by tom moodyComments Off on Franz Thalmair on Animated GIFs
Some of my animated GIF work was discussed in the German magazine Springerin.
Franz Thalmair wrote, in part (English translation):
Animated GIFs treat every single frame as a level within one and the same image. When producing animated GIFs, a display time is defined for each image, with one frame either entirely replacing the next or being superimposed upon it. The sequence is generally presented as an endless loop.
The visual language of animated GIFs, which Olia Lialina and Dragan Espenschied describe as "digital folklore" or "demotic Web" arises out of a bewildering mixture of "online-amateur culture, digital DIY electronics, dirtstyle, typo-nihilism, memes, teapots, penis enlargements." Take a look at OptiDisc and Double Double Centrifuge, two of the numerous works by Tom Moody circulated on the Web, and the function of animated GIFs in an artistic context becomes clearer. OptiDisc is made up of 18 individual frames and depicts ten red ellipses arranged concentrically; the animation makes them turn blue, with the colour moving from the inside to the outside and back to the centre again, whilst the spaces between them become filled with black in a counterpoised – and equally pulsating – movement. In contrast, the animated GIFs in Double Double Centrifuge are made up of only eight individual images, but here we find two double centrifuges arranged parallel to each other, and creating a moiré effect with a range of grey tones and various surface textures as they rotate on their own axis. The type of phenomena we usually find annoying when surfing – a permanently flickering background image, a rotating globe when a commercial firm wants to depict its global network, or body parts that grow and shrink to promote an advertising promise of two more centimetres – are presented by Tom Moody as contemplative elements and associated with the work on framing to be found in experimental film, the psychological framework of Op-Art or scientific visualisation methods – in other words, with the visual language of Modernism.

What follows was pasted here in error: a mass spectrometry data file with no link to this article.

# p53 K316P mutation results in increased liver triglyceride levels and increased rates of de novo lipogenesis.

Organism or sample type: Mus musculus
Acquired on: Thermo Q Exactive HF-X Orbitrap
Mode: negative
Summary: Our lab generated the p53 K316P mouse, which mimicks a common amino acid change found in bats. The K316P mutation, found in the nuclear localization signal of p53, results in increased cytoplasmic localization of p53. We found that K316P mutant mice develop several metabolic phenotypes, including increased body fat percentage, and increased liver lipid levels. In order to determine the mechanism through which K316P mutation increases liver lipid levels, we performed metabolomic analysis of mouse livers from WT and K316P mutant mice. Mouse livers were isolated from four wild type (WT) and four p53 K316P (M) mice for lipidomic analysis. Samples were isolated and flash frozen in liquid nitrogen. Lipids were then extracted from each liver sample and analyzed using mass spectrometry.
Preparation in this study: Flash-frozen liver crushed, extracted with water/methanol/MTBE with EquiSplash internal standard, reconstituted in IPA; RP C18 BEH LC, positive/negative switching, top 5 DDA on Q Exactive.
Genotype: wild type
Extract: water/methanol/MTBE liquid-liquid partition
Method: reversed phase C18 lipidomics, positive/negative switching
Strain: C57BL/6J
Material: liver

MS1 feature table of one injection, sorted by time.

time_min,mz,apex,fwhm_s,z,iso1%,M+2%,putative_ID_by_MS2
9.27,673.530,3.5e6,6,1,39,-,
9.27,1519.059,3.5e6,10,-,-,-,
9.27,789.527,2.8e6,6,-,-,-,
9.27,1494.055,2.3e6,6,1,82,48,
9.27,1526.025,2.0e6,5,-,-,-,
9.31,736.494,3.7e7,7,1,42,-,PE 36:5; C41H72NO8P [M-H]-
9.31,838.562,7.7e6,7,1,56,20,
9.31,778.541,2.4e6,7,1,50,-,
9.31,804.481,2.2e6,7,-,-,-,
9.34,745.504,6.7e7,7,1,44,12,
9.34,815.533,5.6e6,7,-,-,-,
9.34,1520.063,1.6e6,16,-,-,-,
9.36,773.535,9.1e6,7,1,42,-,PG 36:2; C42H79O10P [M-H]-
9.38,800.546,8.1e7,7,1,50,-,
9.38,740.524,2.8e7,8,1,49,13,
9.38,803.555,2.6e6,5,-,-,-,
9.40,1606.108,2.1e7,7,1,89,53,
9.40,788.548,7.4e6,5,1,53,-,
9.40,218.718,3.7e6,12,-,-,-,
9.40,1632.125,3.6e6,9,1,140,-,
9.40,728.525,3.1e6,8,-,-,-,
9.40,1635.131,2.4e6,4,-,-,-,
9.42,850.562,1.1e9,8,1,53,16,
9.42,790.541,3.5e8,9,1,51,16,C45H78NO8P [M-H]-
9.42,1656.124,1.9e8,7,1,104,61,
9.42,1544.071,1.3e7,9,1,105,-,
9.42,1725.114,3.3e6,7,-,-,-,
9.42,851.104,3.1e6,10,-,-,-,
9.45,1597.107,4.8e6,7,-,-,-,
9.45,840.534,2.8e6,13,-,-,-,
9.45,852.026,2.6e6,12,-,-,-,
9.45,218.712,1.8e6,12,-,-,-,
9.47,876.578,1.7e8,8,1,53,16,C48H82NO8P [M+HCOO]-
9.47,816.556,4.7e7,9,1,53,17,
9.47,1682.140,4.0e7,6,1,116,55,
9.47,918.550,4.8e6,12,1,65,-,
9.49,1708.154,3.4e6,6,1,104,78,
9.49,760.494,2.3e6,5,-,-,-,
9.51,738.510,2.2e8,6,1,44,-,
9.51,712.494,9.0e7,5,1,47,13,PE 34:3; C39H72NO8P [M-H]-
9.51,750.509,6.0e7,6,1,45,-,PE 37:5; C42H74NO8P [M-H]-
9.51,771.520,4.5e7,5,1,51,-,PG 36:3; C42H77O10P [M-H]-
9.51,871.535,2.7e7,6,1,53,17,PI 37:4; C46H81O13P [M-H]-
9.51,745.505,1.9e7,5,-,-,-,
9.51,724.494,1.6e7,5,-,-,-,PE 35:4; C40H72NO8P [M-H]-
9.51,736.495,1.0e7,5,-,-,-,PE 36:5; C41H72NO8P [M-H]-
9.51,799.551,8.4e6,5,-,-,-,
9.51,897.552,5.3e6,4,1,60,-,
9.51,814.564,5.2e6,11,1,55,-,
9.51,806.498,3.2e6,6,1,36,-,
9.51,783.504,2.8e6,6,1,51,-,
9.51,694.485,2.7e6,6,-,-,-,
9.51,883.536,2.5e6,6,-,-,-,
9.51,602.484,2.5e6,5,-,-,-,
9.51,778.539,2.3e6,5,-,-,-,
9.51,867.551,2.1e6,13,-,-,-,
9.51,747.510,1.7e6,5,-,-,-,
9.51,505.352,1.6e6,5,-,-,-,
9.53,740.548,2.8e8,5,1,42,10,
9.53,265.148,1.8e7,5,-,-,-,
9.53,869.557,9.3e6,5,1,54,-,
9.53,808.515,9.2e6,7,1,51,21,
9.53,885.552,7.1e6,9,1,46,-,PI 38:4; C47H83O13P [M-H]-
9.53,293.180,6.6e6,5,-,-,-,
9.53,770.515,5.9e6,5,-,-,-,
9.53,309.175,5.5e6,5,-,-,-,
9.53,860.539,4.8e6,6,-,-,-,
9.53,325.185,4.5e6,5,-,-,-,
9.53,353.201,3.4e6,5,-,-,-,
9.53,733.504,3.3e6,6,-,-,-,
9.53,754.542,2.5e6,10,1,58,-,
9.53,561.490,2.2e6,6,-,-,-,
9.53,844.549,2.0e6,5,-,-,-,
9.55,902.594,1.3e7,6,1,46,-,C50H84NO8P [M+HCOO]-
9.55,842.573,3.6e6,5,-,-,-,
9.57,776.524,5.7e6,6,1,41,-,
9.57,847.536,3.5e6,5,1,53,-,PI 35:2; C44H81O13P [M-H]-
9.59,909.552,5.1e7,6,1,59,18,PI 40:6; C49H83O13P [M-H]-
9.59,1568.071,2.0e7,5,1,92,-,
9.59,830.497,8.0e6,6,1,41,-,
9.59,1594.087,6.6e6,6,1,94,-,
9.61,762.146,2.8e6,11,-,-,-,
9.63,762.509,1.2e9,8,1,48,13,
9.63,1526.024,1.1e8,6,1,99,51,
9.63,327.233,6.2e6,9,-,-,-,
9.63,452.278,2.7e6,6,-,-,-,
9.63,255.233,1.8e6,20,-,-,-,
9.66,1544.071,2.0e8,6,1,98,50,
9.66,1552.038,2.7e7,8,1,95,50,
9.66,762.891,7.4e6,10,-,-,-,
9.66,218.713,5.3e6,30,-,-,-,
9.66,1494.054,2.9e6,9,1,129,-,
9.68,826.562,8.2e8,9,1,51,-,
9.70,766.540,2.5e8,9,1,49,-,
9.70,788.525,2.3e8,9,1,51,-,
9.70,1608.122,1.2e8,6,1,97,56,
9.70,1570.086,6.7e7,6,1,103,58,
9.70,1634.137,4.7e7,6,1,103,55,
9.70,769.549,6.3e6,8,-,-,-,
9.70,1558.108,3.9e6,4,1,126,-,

Numerous art practices today repeatedly confront viewers with the conditions of their own perception, in a fashion comparable to the non-linear movement of a loop. One of the aspects responsible for this is repetition, which also enters into play in animated GIFs through their presentation as an endless loop, and provides a vector to articulate political demands. This persistence in an endless loop and interruption of the quotidian chain of perception arising from patterns of repetition is, as Diedrich Diederichsen notes, "not a disappointing process because it leads back to its own beginning. It is the same thing, experienced at least twice by me. It is objectively the same and hence it is a possibility to observe the changes in my experiencing subjectivity, to have a second-order experience of change" – and hence to distance oneself from the normative classification criteria of everyday life.
These emanate from Tinseltown nerds who follow current schlockmeisters very carefully (most mortals would be hard-pressed to name 100 directors period).
And while it's gratifying to see Zack Snyder (Watchmen) and Antoine Fuqua (Training Day) getting their due, the validity of both lists is severely compromised by the absence of:
Peter Hyams (Outland, 2010, Relic, End of Days)
Joel Schumacher (The Lost Boys, Flatliners, Batman and Robin, 8MM)
Fifteen years ago these bulletproof hacks would have topped any Hollywood worst list. You couldn't escape them. Happily, being prolific, inevitable and "made" is no assurance you won't be forgotten -- new juggernauts of awfulness will roll over you.
Afterthought: Complaining about the absence of Peter Berg from both lists would mean admitting that you actually saw Battleship.